[vc_row][vc_column width=”2/3″][vc_column_text]

Our History

Building on many years of participatory approaches the Community Score Card was first developed by CARE USA in Malawi as part of a UK Government (DFID) funded health programme. It was soon picked up and used, some times in different forms, by a range of agencies including the World Bank, Plan International, World Vision and by a range of other CARE programmes in Ethiopia, Rwanda, Tanzania, Sierra Leone and more. Ten years later CARE recognised that the full potential of this approach was not being achieved for two core reasons. First that in some cases the way the approaches described as being ‘community score card’ were being implemented was not consistent with the original principles behind the approach. Sometimes this was useful innovation but in other circumstances the approaches could be damaging and undermine the whole idea of what Community Score Card was. To address this issue CARE produced a tool kit of how the Community Score Card should be implemented that is freely available as an open source resource for anyone to use.
Secondly, the experience with the Community Score Card approach illustrated the broader issue that development practitioners have been grappling with for at least 50 years: if an approach is successful locally how can one expand it so that it achieves impact “at scale”? The creation of the CSC Consulting Group as a social enterprise, based in Malawi where the approach was first developed and charged with growing rapidly to accelerate the successful adoption of the approach, is one of CARE’s response to that challenge.[/vc_column_text][vc_column_text]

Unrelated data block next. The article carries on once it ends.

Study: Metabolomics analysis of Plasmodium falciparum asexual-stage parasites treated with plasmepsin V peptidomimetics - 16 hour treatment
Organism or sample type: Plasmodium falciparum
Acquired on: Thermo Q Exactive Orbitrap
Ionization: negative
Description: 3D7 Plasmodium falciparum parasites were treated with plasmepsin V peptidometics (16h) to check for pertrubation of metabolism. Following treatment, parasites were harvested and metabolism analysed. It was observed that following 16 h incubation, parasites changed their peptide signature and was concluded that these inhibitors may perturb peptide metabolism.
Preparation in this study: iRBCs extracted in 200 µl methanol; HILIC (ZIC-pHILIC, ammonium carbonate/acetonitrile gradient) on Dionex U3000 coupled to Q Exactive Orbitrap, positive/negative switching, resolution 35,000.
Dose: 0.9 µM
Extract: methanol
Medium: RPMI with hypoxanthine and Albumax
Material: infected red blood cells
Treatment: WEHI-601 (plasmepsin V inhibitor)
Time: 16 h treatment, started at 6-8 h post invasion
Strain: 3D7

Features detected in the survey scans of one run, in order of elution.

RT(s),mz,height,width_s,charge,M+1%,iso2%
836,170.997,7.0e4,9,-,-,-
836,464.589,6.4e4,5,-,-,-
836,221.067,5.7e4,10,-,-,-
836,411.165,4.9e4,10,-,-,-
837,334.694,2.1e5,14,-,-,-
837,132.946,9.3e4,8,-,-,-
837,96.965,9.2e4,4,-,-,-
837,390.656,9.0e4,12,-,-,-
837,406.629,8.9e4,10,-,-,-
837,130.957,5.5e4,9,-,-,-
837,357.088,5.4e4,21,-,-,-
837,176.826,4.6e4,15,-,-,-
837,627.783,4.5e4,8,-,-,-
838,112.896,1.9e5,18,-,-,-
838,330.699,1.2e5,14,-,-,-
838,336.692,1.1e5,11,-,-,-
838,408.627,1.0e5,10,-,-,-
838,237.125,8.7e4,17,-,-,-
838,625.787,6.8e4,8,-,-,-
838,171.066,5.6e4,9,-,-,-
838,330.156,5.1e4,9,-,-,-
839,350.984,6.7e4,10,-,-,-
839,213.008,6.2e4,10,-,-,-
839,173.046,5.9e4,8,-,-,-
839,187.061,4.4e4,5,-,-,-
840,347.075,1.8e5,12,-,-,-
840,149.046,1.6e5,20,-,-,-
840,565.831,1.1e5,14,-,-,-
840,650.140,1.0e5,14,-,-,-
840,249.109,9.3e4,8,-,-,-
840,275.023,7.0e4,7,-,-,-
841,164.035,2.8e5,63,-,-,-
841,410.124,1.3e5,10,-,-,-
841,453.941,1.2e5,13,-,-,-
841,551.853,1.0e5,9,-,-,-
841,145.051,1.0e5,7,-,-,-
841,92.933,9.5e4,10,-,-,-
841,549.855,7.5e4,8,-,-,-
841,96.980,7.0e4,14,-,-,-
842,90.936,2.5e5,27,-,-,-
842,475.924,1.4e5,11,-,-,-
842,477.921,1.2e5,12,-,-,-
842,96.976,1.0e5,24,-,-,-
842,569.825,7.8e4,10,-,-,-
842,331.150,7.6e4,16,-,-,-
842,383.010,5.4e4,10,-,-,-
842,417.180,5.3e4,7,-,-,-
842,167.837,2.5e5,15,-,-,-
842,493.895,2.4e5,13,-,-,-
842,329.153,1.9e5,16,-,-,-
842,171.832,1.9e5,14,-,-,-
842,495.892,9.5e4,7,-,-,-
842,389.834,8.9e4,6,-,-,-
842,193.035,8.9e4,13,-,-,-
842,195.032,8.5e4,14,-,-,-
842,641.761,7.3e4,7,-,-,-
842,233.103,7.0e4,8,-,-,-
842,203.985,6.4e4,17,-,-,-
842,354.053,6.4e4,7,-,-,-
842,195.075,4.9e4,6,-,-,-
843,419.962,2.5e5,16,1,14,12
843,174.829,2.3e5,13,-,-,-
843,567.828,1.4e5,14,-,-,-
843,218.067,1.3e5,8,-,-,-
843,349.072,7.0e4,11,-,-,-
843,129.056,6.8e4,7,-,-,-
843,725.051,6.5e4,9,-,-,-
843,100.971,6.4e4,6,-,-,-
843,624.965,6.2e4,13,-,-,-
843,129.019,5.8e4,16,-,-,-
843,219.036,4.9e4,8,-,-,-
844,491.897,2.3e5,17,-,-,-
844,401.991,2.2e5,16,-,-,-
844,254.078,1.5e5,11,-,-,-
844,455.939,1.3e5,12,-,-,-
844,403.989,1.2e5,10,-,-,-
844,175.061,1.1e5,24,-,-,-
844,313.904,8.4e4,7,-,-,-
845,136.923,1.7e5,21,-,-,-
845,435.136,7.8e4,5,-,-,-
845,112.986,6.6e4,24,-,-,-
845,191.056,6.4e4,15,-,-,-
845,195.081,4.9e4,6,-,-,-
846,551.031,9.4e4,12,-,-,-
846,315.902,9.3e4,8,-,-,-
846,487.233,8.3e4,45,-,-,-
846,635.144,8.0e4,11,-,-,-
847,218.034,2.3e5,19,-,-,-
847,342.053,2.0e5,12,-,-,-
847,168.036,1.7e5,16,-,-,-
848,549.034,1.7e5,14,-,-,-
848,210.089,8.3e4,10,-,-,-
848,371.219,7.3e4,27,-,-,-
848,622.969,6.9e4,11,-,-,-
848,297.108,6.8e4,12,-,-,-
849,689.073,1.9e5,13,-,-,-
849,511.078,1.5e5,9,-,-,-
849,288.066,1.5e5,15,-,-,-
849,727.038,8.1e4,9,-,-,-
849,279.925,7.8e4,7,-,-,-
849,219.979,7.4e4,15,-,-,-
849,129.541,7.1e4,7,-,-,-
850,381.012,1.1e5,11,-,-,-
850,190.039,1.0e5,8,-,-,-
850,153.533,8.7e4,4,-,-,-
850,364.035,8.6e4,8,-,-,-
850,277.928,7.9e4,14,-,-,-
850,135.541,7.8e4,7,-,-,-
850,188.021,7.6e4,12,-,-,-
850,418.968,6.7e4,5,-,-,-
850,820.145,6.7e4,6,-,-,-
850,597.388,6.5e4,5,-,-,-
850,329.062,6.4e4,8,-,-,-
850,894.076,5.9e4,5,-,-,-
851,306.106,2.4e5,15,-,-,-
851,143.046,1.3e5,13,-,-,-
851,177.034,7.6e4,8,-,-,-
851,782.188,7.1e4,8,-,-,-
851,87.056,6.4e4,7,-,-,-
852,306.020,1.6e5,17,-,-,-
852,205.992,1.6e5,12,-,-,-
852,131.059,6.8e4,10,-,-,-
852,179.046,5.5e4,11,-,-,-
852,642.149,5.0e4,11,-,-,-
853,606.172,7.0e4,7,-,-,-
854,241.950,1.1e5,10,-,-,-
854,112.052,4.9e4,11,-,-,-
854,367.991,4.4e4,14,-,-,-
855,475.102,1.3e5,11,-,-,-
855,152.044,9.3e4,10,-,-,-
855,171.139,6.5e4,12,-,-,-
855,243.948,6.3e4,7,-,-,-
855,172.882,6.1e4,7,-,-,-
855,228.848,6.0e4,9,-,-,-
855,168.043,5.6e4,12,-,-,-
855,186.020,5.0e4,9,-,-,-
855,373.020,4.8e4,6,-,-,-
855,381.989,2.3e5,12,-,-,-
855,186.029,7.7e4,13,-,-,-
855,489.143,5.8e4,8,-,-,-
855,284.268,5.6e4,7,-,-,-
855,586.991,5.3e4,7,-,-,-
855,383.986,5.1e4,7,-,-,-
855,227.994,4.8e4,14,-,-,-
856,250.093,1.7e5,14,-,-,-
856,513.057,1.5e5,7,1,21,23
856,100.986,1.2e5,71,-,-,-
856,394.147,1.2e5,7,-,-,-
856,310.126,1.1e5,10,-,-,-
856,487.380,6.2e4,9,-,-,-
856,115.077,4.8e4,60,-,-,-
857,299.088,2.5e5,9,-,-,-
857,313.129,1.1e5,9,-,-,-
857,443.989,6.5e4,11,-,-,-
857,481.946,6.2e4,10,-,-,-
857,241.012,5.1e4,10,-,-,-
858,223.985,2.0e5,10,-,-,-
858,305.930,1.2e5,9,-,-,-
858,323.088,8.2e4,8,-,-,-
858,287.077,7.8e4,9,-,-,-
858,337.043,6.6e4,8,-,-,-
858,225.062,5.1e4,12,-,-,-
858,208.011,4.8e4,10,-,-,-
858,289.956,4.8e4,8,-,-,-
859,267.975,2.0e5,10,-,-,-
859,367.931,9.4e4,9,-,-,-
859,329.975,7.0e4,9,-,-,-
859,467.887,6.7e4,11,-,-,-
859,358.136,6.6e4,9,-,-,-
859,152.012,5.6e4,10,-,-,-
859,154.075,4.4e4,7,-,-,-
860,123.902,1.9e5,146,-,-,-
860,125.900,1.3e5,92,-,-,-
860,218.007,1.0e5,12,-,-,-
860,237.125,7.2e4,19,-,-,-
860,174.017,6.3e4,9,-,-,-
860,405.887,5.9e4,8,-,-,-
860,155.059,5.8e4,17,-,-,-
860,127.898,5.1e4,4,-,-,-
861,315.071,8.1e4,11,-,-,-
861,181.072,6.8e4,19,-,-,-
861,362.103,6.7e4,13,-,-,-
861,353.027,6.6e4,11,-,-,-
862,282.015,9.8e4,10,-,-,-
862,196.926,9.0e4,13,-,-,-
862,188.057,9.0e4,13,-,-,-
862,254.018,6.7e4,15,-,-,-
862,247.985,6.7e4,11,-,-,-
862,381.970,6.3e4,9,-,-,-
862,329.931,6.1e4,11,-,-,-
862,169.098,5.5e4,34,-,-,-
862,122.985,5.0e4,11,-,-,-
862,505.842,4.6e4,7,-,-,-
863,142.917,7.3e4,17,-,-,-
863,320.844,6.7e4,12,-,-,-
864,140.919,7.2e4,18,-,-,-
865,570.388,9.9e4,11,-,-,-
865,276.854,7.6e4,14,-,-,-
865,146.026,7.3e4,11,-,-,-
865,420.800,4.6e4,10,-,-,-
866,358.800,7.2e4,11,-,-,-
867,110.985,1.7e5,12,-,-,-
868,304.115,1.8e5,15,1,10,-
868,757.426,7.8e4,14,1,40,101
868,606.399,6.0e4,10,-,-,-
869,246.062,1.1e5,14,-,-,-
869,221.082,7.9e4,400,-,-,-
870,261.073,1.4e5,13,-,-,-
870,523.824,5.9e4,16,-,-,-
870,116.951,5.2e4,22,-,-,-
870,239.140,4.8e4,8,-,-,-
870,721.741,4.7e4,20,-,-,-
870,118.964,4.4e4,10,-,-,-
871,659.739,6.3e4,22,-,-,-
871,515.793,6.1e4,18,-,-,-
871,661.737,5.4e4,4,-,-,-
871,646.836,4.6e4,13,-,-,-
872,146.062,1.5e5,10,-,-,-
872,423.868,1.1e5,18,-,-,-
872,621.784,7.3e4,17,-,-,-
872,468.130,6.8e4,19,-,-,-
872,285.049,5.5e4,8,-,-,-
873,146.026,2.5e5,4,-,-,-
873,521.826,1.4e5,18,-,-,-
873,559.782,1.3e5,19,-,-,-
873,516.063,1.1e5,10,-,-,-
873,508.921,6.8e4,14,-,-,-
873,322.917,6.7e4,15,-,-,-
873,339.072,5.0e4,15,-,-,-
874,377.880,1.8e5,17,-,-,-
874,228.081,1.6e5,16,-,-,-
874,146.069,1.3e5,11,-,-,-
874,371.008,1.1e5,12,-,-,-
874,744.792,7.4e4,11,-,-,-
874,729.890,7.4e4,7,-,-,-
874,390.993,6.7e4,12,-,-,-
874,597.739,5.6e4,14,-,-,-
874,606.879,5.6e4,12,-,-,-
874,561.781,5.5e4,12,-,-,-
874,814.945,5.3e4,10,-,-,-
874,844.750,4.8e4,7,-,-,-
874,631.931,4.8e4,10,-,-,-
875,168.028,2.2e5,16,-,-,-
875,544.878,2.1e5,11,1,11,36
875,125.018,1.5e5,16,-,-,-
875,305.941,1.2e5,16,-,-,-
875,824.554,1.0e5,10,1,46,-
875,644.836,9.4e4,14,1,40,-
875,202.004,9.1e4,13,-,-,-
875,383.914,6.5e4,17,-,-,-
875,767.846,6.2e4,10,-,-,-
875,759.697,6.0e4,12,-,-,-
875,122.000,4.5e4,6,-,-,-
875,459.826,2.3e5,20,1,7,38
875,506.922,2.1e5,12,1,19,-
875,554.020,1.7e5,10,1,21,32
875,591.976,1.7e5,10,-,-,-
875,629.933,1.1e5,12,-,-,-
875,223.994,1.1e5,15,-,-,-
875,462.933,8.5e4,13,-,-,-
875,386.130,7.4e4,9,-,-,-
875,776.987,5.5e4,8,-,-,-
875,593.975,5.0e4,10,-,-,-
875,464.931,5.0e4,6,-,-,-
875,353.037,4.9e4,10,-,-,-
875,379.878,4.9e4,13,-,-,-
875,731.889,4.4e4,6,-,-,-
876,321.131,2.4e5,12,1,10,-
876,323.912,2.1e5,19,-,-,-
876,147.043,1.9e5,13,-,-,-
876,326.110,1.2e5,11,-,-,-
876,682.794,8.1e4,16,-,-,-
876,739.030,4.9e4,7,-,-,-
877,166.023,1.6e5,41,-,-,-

About Us

The CSC Consulting Group is made up of a small core team driving the growth of the social enterprise and the quality of the services that it provides. In addition, we have a roster of associates with the theoretical understanding to be able to adapt how the approach is used in different contexts, the experience of using the approach as an integral part of broader programmes and the skills to train and support others in how to implement the approach, in particular how to facilitate the community – service provider discussions necessary for it to succeed.[/vc_column_text][/vc_column][vc_column width=”1/3″][vc_single_image image=”764″ img_size=”full”][vc_single_image image=”769″ img_size=”full”][/vc_column][/vc_row]